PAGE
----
I was standing at the supermarket’s snack aisle when the answer hit me. For a moment, I was embraced with the unwavering certainty that tethering my life to the man who was trying to persuade me not to buy Oreos was the right decision.
To understand how I can love a man who tries to keep me from Oreos, we need to talk about my anxiety and abandonment issues.
I’m not proud to say that I carried a lot of baggage with me when I met my husband. Our time started after I survived a failed engagement. It was a beautiful affair turned warts-and-slimy-toads-ugly and I emerged emotionally scarred and terrified.
In the early days of our courtship, the smallest disagreement sent me into waves of panic. In fact, the first time he held my hand was while I was having an anxiety attack in his car because we were having a serious talk about our relationship. I thought he would run for the hills, but he ran towards me.
I was once abandoned at a train station in a foreign country with barely any money on me and then berated to tears in public for… well… I’m still not sure what I was berated for, but that incident explains my abandonment issues pretty well. I was also abandoned at a shopping mall by the same person and then berated to tears afterward. See the pattern? Understand the emotional scarring?
In all the disagreements my husband and I have had in the years we’ve been together, he has never run away from me. He would keep a tight grip on my hand while we talked through our issues. The furthest we’ve ever been apart during a disagreement is separate rooms in the same house, and that only lasted 10 minutes.
When we started, I was always convinced that we weren’t going to make it. I had been working hard on myself. After my failed relationship, I started exercising regularly, surrounded myself with new friends and influences, and repaired my strained relationship with my family. I built myself a solid support system and by God (and friends) I looked happy, healthy, and “Oh, you’re glowing!”.
But deep down I was still an emotional wreck barely floating on turbulent waters, just waiting and willing for jagged rocks to appear so I can finally stop the pretense of being “happy”. Until one day, a ship with black sails came along, tethered itself to me, and gently towed me back to calmer waters.
Two years into our courtship, we started talking about marriage. Part of me was petrified. I wasn’t sure if I could survive another failed engagement, but surely this was different? Marriage is the ultimate goal of all relationships, isn’t it? The voices of my Asian forefathers and centuries of matrimonial expectations told me it was true and yet we were not convinced.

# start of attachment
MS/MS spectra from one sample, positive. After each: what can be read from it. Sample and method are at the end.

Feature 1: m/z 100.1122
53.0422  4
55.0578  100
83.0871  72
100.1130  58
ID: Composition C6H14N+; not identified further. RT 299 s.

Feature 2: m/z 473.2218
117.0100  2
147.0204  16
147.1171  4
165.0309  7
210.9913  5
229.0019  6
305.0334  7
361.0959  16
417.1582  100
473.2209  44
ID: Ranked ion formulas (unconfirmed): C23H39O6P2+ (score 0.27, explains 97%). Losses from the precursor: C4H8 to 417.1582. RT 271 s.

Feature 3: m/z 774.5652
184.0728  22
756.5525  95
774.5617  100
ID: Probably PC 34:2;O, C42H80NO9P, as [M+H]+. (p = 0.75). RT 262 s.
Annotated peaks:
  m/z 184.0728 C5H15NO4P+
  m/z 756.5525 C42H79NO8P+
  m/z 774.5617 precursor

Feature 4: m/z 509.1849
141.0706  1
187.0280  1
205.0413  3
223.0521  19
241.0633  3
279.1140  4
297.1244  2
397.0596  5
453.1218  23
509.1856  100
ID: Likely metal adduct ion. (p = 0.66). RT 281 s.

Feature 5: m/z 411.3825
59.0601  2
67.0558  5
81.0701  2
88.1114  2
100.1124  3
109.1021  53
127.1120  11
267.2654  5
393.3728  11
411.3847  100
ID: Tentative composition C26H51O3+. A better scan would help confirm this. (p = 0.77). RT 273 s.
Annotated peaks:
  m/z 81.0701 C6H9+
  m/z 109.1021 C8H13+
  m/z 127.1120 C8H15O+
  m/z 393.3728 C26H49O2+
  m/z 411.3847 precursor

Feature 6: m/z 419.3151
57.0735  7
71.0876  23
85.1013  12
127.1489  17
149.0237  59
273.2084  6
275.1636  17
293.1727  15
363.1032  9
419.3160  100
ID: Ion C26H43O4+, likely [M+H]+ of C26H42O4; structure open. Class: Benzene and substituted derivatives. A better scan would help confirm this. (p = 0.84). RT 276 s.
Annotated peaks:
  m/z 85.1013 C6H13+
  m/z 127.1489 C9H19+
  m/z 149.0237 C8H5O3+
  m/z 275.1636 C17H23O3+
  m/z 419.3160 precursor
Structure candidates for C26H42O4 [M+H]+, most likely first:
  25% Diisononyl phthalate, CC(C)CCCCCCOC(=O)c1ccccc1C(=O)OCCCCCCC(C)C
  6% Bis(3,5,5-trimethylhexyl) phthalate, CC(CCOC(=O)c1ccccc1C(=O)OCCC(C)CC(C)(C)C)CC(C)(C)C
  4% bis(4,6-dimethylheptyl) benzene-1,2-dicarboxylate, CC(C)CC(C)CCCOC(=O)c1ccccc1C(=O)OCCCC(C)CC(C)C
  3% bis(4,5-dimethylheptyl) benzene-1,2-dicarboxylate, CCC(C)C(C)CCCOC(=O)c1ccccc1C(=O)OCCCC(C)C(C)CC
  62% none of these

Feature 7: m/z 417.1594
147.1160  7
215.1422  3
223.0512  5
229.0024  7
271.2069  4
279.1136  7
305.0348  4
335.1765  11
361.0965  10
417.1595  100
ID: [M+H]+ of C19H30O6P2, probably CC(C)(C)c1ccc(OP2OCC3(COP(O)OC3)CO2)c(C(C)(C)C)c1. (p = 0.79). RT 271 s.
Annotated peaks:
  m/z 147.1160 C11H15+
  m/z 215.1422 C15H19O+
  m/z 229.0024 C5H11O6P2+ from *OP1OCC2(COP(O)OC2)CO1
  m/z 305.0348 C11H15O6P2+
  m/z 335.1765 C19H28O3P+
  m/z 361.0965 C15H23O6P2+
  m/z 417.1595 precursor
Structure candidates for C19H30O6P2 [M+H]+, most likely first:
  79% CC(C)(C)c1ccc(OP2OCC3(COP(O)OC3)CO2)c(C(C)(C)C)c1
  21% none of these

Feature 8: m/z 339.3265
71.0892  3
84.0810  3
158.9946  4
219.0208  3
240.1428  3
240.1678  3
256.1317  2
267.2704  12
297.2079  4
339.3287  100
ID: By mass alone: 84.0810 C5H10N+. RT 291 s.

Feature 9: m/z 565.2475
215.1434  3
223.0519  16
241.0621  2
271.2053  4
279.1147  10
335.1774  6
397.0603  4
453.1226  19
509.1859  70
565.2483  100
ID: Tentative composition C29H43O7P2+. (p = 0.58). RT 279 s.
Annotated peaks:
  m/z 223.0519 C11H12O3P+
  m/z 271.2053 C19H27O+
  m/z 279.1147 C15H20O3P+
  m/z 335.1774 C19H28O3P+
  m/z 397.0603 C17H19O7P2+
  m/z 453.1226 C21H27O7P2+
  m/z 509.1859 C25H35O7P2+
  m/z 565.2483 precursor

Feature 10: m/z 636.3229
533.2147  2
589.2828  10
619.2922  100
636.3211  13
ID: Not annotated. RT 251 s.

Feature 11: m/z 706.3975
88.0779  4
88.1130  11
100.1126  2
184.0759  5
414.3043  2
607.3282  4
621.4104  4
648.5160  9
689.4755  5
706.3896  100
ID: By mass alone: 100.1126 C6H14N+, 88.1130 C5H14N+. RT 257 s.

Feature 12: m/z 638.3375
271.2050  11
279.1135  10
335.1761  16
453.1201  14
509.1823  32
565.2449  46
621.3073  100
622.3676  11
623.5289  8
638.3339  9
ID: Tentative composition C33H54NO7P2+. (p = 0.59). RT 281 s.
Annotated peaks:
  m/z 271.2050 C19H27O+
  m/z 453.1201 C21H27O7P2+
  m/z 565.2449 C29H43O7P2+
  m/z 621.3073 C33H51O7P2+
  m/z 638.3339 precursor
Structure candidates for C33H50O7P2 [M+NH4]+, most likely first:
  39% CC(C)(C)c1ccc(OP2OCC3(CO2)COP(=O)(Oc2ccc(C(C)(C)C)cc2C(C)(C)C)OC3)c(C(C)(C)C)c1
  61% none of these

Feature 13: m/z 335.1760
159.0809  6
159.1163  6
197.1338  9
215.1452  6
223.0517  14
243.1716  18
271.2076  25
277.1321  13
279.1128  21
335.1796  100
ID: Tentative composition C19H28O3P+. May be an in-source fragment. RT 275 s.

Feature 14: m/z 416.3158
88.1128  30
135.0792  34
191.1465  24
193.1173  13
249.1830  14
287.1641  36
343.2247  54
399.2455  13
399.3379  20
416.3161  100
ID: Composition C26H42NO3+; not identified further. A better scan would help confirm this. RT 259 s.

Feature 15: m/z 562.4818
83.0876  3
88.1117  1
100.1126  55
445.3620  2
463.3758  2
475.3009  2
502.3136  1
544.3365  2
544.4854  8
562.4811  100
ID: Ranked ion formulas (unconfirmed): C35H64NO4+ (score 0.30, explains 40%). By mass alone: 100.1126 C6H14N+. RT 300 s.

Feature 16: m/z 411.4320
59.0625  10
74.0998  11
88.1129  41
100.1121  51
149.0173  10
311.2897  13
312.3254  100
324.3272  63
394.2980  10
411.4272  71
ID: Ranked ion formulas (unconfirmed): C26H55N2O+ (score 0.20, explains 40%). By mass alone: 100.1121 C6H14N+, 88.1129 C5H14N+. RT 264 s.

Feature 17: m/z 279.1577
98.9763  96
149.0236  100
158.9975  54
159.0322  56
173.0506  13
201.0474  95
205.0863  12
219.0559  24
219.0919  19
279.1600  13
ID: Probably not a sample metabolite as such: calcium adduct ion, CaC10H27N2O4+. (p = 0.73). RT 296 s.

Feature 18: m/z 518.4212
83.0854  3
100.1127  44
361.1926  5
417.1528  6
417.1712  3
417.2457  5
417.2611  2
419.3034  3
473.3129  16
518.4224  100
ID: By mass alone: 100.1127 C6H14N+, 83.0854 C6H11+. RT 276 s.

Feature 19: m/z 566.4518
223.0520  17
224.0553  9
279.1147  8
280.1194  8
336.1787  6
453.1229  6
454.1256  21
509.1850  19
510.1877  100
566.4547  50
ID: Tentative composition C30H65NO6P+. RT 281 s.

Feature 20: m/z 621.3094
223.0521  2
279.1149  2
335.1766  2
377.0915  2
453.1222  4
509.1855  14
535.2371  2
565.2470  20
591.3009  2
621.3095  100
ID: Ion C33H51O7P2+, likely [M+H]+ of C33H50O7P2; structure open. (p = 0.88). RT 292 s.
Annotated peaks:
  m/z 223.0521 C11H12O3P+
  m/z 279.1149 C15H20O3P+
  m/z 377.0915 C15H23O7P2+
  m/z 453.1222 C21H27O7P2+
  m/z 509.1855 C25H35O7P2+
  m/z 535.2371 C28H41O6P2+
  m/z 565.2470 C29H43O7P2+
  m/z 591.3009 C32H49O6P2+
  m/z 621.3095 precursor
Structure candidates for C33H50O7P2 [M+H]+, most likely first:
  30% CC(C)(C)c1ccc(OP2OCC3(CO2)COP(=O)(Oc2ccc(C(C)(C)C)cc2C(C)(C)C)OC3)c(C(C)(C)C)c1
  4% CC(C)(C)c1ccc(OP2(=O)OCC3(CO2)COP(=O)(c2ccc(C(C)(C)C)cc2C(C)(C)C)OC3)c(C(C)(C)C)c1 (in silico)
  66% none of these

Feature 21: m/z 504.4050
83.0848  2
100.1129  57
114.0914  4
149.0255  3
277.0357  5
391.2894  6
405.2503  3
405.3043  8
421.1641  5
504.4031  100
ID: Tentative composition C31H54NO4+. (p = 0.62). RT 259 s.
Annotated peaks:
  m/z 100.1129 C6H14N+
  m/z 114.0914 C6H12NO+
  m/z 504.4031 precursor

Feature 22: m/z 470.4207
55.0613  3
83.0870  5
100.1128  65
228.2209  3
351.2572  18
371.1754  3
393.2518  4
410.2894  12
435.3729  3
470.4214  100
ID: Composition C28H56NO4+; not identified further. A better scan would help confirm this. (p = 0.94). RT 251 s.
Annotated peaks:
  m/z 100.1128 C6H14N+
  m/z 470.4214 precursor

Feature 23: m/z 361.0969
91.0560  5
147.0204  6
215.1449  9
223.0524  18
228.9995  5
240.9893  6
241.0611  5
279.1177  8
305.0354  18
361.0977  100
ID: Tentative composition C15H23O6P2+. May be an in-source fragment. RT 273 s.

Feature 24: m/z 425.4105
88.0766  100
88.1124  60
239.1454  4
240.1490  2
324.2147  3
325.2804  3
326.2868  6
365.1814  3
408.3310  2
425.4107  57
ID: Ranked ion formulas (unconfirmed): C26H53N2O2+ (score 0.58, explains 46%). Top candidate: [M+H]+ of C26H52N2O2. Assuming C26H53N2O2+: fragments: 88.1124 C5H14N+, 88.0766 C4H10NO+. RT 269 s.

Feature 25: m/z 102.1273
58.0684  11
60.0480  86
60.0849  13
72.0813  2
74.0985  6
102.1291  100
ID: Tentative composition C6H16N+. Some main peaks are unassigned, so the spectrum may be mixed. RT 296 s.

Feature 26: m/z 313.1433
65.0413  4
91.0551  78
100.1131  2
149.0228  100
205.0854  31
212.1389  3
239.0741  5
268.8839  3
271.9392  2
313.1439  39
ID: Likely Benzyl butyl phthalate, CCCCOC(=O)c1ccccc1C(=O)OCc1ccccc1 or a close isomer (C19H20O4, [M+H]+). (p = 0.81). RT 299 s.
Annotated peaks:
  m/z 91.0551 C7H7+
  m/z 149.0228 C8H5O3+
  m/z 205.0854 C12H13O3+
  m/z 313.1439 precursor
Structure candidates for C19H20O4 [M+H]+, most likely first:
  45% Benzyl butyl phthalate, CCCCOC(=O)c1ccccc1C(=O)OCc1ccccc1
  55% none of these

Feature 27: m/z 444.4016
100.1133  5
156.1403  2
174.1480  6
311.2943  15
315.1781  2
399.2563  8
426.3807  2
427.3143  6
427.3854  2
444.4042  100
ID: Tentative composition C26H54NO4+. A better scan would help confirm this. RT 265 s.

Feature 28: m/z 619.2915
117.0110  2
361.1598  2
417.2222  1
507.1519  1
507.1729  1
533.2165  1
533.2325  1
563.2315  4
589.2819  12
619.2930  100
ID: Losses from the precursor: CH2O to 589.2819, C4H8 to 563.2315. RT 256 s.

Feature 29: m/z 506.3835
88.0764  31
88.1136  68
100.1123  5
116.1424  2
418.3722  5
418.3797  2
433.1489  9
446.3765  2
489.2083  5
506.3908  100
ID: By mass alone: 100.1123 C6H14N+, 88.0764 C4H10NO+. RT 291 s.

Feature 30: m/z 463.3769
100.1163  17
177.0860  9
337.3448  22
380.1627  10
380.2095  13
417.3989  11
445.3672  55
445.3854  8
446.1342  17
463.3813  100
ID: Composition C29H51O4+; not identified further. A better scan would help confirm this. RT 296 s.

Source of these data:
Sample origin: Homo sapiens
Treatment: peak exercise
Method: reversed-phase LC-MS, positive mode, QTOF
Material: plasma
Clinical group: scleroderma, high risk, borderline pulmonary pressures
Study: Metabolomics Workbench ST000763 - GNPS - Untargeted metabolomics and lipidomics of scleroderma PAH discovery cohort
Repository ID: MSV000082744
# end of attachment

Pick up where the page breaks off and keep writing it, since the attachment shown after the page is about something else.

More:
So, we talked. For months we discussed why we wanted a marriage. For the legality of children? For legal protection of mutual property? To prove our love and commitment to each other?
That brings me to my profound moment of realisation at the supermarket, six months after we tied the knot.
I was holding a tube of Oreos in one hand and a knockoff brand in another, while my darling husband tried to talk me out of getting the Oreos. I had been standing at the snack aisle for a solid 10 minutes trying to decide on which tube to get. The poor man was almost at the end of his rope because of the cookie debate and I was feeling rushed.
At that moment I realised we were having a disagreement but I wasn’t feeling the slightest anxiety! I wasn’t worried he might judge me for whichever cookie choice I made. I wasn’t scared he might leave me because of said cookie choice. I knew whatever I chose, whatever I did, he would still run towards me. (Anxiety sucks)
That’s when I knew marriage was the right choice for me. Since we tied the knot, we’ve both felt much more secure in our relationship. We trust each other more. I feel like I can breathe easier.
Marriage might not be for you. It is a total commitment. Your families, responsibilities, and finances merge. Every decision you make from the moment you say “I Do” has to be for the benefit of both of you. An immense amount of coordination and communication is required for a healthy relationship.
In short, it is a lot of work and not everyone is able or willing to commit to it. It might sound like a cliche, but a marriage is not a walk in the park. It’s more like a team marathon over an infinite distance that you do for the rest of your life.
So, start with the right reasons. Don’t marry because societal expectations or the ghostly voices of your forefathers command it. Marry on your own terms. That way, no matter how the story ends, you’ll have no regrets.
(P.S. I chose the Oreo knockoffs. Still good, half the price.)
This post was previously published on medium.com.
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